GOP repeal bill reveals catastrophic attack on Planned Parenthood and 2.4 million patients


The Senate Republican's heartless health care repeal bill could leave 13 million women without maternity care.

The super secret Senate GOP health care bill is finally out, and it's not as bad as everyone had feared. It's worse.

The bill targets the elderly, the working-class, people with disabilities, people with pre-existing conditions — and of course Planned Parenthood.

Not only does the bill "defund" Planned Parenthood, by blocking it from participating in Medicaid programs, but it also guts coverage of all kinds of essential care for women. In fact, 13 million women could lose coverage for maternity care.

Making it harder and more expensive for pregnant women to receive necessary health care is an incredibly strange way for the so-called "pro-life" Republicans who have long targeted women's health to demonstrate their concern for women and children.

The bill does not specifically name Planned Parenthood, but it doesn't have to. Instead, it states "no Federal funds ... may be made available to a State for payments to a prohibited entity." And the definition of a "prohibited entity" could not be clearer:

The term "prohibited entity" means an entity, including its affiliates, subsidiaries, successors, and clinics ... that is primarily engaged in family planning services, reproductive health, and related medical care; and provides for abortions[.]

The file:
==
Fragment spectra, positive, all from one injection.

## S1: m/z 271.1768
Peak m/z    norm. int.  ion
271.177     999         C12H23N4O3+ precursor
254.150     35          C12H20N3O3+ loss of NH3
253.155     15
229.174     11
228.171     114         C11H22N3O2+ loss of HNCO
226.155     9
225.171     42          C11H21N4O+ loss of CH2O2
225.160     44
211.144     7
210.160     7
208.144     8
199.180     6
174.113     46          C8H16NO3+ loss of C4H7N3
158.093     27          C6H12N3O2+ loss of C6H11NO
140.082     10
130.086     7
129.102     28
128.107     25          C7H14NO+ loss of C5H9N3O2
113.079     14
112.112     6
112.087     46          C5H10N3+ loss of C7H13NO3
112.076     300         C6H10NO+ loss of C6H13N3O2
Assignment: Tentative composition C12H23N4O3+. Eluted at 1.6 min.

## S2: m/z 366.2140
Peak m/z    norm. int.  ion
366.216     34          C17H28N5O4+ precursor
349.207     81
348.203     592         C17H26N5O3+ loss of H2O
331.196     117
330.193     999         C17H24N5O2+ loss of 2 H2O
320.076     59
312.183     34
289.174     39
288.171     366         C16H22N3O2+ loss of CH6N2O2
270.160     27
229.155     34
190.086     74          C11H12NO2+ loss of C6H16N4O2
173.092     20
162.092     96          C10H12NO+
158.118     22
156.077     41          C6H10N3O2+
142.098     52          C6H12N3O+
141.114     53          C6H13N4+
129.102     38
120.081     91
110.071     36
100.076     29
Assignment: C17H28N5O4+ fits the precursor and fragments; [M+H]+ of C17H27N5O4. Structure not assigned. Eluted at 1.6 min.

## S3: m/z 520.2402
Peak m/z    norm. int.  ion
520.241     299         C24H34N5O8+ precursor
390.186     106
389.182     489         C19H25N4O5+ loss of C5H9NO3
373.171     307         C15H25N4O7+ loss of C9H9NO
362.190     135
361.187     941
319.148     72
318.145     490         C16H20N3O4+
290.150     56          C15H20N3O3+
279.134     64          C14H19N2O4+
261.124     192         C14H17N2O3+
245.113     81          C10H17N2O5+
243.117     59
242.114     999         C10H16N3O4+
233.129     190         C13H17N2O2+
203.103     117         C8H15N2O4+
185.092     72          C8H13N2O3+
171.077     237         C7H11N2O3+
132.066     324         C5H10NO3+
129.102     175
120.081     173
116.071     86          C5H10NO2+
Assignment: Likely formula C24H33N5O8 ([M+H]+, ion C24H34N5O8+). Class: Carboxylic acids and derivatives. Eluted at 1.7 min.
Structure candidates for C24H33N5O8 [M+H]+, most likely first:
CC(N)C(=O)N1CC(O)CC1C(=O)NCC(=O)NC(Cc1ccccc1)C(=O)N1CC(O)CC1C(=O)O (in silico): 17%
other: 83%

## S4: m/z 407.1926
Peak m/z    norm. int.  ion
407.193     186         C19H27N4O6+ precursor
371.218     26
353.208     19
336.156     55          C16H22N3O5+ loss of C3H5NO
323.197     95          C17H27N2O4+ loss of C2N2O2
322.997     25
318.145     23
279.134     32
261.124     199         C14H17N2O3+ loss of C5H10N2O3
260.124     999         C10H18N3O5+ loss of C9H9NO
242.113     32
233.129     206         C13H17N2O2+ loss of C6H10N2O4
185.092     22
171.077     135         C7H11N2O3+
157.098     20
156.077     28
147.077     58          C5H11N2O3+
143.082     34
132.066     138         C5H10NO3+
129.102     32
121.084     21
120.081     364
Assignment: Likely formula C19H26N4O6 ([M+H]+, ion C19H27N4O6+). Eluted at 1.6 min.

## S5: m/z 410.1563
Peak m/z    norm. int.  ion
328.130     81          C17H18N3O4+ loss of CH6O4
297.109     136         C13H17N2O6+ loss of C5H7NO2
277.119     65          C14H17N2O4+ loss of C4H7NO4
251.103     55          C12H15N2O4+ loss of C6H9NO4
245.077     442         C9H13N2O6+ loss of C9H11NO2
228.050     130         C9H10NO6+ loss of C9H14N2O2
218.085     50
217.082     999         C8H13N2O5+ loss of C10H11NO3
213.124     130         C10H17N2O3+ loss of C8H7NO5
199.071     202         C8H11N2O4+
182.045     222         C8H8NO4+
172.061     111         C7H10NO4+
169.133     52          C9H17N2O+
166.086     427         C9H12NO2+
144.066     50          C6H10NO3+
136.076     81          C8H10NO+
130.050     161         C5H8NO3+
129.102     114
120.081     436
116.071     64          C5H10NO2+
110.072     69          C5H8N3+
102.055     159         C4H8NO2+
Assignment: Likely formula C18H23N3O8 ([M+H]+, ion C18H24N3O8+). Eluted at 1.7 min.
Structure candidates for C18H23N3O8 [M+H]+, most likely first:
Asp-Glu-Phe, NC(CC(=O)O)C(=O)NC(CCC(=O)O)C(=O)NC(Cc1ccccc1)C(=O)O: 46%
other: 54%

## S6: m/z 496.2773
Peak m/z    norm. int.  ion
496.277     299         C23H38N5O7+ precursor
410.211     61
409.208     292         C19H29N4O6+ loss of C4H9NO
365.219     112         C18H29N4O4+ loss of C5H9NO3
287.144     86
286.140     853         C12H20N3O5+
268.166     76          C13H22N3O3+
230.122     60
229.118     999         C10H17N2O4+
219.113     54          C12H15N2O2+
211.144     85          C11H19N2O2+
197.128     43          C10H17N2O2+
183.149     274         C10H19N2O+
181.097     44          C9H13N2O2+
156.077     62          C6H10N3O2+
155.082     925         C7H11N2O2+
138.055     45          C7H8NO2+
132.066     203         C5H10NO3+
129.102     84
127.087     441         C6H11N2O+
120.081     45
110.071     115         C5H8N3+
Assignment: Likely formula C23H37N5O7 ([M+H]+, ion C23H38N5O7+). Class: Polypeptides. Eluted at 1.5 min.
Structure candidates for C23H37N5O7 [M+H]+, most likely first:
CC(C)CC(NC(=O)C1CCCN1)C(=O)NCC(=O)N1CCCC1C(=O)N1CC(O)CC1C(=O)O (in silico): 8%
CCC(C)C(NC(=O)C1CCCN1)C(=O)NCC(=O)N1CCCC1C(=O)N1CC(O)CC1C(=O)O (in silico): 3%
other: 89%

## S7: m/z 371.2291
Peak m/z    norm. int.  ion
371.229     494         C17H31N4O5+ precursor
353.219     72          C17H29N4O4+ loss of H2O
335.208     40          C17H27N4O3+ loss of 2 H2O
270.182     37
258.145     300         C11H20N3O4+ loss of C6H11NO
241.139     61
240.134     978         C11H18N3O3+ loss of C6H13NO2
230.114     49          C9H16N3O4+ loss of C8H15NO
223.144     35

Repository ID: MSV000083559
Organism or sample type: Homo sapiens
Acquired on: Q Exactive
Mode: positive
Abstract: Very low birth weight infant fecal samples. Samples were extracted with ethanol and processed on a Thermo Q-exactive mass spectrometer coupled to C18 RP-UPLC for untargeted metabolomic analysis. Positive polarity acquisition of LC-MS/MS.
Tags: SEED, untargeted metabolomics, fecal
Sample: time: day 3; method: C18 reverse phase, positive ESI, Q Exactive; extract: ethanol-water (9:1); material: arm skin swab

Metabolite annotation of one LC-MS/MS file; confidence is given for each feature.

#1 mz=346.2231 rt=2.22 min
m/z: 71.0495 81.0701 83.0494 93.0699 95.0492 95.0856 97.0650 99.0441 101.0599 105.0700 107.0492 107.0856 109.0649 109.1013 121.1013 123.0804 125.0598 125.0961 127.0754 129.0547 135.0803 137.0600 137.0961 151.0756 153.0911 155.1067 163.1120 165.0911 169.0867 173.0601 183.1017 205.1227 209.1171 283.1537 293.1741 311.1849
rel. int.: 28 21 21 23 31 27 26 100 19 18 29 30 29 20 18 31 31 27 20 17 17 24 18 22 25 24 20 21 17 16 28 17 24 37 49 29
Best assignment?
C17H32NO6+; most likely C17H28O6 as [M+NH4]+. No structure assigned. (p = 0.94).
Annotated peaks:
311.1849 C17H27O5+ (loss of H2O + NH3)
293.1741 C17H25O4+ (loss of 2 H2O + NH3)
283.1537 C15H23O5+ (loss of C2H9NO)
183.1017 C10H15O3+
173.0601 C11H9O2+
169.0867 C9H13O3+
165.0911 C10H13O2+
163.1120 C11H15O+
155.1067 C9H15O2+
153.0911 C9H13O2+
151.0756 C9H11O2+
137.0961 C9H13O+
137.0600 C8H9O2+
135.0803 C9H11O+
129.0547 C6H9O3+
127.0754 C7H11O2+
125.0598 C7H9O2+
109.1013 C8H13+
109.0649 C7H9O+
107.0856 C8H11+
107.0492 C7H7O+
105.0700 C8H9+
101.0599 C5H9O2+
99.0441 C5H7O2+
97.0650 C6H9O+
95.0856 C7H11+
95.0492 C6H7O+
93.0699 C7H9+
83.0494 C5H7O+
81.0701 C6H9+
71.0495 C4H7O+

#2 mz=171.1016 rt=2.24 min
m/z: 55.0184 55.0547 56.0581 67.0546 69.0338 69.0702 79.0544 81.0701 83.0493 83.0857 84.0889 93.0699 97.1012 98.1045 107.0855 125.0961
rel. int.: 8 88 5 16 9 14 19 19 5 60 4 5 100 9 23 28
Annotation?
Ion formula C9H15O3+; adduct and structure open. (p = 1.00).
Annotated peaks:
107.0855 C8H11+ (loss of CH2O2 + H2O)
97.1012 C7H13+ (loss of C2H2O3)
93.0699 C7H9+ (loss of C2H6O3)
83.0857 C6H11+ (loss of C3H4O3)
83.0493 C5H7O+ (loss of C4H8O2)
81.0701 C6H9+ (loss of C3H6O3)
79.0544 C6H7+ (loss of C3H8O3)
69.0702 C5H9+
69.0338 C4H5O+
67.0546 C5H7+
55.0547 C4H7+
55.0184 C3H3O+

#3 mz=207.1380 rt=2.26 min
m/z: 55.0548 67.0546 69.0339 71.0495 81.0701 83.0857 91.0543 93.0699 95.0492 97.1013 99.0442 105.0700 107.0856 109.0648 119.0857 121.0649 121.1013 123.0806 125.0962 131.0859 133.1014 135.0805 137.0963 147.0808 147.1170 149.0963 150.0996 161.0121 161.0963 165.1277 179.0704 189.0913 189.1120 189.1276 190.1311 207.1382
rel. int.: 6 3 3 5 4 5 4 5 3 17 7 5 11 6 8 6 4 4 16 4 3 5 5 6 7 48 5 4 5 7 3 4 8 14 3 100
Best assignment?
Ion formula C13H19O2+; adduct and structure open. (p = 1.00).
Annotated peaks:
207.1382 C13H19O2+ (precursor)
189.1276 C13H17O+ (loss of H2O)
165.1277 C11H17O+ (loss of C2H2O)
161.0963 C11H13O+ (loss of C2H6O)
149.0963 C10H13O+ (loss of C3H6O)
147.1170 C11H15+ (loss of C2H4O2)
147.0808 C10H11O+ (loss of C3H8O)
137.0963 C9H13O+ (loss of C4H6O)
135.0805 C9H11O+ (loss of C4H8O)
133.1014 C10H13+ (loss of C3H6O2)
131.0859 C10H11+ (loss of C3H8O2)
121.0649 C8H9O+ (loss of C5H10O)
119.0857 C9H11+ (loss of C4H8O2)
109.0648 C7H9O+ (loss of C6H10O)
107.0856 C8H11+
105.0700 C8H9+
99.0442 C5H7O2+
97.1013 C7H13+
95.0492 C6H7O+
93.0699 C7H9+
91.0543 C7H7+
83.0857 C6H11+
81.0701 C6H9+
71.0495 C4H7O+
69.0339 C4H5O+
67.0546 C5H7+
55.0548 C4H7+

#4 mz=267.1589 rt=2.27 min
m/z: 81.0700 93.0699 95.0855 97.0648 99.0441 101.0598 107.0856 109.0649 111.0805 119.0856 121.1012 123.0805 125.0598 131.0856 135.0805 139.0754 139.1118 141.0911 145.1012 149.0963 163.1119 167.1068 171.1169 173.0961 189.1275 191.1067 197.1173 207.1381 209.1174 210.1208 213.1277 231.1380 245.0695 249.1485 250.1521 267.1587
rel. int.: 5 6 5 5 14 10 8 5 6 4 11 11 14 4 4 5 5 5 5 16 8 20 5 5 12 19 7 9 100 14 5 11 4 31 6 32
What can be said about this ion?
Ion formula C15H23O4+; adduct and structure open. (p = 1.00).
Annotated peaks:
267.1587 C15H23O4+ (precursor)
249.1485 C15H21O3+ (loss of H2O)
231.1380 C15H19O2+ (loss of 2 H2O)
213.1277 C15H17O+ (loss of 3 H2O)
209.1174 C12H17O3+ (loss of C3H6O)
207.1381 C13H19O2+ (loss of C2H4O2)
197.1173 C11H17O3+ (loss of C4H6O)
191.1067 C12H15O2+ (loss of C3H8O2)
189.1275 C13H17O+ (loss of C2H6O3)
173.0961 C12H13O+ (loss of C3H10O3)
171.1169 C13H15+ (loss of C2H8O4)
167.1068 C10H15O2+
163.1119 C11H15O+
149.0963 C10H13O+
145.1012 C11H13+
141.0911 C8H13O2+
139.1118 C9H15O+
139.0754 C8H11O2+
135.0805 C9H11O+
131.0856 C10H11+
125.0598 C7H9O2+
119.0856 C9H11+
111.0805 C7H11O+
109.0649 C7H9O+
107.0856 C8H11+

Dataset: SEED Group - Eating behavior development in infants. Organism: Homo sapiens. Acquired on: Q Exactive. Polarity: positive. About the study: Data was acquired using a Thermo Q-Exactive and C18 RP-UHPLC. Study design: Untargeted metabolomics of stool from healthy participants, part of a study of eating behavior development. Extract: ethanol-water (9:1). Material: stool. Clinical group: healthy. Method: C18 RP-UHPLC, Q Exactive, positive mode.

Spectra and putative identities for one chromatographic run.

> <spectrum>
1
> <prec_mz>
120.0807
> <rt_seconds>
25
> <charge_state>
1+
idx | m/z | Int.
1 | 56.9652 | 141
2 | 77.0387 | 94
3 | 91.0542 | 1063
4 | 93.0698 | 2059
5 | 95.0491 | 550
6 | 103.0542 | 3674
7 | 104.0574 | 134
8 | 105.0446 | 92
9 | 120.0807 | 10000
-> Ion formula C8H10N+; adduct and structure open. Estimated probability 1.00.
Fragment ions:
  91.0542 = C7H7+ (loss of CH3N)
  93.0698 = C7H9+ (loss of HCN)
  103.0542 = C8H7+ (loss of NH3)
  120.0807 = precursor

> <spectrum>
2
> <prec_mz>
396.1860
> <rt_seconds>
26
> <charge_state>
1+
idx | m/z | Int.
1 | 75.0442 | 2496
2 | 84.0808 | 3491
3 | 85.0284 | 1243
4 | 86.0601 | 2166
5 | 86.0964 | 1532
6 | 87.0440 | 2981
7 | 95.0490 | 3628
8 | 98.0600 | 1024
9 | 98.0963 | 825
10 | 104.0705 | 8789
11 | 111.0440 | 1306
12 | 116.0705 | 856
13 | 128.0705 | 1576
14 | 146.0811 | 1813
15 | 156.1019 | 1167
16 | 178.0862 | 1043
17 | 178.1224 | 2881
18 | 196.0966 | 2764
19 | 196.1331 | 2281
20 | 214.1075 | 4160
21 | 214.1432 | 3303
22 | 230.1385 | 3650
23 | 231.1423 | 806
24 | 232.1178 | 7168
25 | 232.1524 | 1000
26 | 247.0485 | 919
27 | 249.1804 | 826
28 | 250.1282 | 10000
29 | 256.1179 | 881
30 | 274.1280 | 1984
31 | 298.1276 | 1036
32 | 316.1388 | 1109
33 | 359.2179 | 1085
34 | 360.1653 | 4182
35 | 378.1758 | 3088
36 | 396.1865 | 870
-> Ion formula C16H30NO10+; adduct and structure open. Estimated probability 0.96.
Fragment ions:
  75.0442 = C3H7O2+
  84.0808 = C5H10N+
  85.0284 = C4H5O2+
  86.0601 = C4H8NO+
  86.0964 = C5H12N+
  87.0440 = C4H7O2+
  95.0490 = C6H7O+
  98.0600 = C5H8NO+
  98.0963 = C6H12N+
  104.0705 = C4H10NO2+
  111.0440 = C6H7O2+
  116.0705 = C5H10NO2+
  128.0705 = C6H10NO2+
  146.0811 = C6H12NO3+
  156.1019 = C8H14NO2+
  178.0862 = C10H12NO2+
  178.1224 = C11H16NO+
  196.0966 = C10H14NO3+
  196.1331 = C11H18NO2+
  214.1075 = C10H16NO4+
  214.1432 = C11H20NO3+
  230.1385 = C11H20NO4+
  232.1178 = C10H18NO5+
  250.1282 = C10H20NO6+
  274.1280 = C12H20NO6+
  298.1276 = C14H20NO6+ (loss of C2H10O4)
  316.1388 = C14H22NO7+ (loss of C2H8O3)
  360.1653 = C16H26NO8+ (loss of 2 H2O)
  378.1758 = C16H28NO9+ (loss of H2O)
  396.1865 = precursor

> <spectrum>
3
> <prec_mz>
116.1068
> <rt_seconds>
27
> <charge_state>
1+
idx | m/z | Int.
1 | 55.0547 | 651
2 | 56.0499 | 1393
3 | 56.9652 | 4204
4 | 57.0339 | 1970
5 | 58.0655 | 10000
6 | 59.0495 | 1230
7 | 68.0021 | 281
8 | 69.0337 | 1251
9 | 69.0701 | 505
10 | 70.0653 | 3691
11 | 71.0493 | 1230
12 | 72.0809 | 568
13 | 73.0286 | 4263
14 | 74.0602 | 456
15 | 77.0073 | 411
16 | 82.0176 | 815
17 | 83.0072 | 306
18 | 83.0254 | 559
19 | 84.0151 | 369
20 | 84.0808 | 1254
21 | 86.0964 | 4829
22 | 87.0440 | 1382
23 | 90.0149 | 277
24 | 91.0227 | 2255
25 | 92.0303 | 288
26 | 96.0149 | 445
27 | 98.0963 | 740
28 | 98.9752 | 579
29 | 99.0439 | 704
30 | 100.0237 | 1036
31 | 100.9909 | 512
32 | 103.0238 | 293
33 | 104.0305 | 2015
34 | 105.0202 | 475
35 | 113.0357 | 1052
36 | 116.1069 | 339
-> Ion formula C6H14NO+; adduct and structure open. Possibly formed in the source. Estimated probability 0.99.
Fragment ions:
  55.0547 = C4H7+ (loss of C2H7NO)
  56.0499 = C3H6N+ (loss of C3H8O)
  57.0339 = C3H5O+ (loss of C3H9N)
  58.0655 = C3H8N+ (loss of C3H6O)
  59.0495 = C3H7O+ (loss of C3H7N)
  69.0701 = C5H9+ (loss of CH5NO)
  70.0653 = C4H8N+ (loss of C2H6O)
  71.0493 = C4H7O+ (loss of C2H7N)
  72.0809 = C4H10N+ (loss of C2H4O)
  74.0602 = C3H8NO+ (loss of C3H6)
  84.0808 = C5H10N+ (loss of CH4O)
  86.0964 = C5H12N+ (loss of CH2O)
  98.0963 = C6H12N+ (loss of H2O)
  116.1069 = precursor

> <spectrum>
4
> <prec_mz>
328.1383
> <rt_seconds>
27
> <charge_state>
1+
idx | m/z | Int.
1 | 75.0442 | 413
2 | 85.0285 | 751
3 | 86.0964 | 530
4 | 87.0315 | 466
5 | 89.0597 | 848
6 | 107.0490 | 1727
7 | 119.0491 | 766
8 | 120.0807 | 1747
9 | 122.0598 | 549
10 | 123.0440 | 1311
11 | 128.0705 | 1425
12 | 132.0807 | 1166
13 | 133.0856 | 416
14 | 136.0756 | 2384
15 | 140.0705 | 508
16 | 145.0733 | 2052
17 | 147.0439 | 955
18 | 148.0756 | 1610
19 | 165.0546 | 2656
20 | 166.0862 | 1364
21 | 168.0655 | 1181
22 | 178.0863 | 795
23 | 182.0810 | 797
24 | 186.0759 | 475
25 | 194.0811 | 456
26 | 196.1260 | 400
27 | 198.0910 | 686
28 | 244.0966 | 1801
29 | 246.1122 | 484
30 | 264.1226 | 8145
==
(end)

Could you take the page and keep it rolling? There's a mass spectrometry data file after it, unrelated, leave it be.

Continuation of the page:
That means that any Planned Parenthood health center that provides reproductive health care — even if it does not provide abortion — is still excluded.

And it also means that the millions of low-income Americans who rely on Planned Parenthood for their health care — for cancer screenings, STD testing and treatment, and birth control — will have no coverage at all. Because contrary to the claims by those Republicans who have long sought to shut down Planned Parenthood, in many parts of the country, there are no alternatives. More than half of Planned Parenthood health centers are in rural or medically underserved areas. Experts have repeatedly said that other providers cannot absorb those patients.

Furthermore, a study from the Guttmacher Institute shows that without the contraception services provided by Planned Parenthood, the number of U.S. abortions would have been 15 percent higher in 2015.

Blocking patients from going to Planned Parenthood for their health care would do the exact opposite of what anti-abortion politicians claim is their goal.

“If this is the Senate’s idea of a bill with heart, then the women of America should have fear struck in theirs," Cecile Richards, president of Planned Parenthood Federation of America, said in a statement. "Slashing Medicaid and blocking millions of women from getting preventive care at Planned Parenthood is beyond heartless."

The bill, according to Richards, "makes it harder to prevent unintended pregnancy, harder to have a healthy pregnancy, and harder to raise a family."

Obamacare is popular. The Republican plan to repeal it is not. And if Republicans insist on going forward with a bill that would be disastrous for millions of Americans — especially women and their families — they will pay a steep price for it.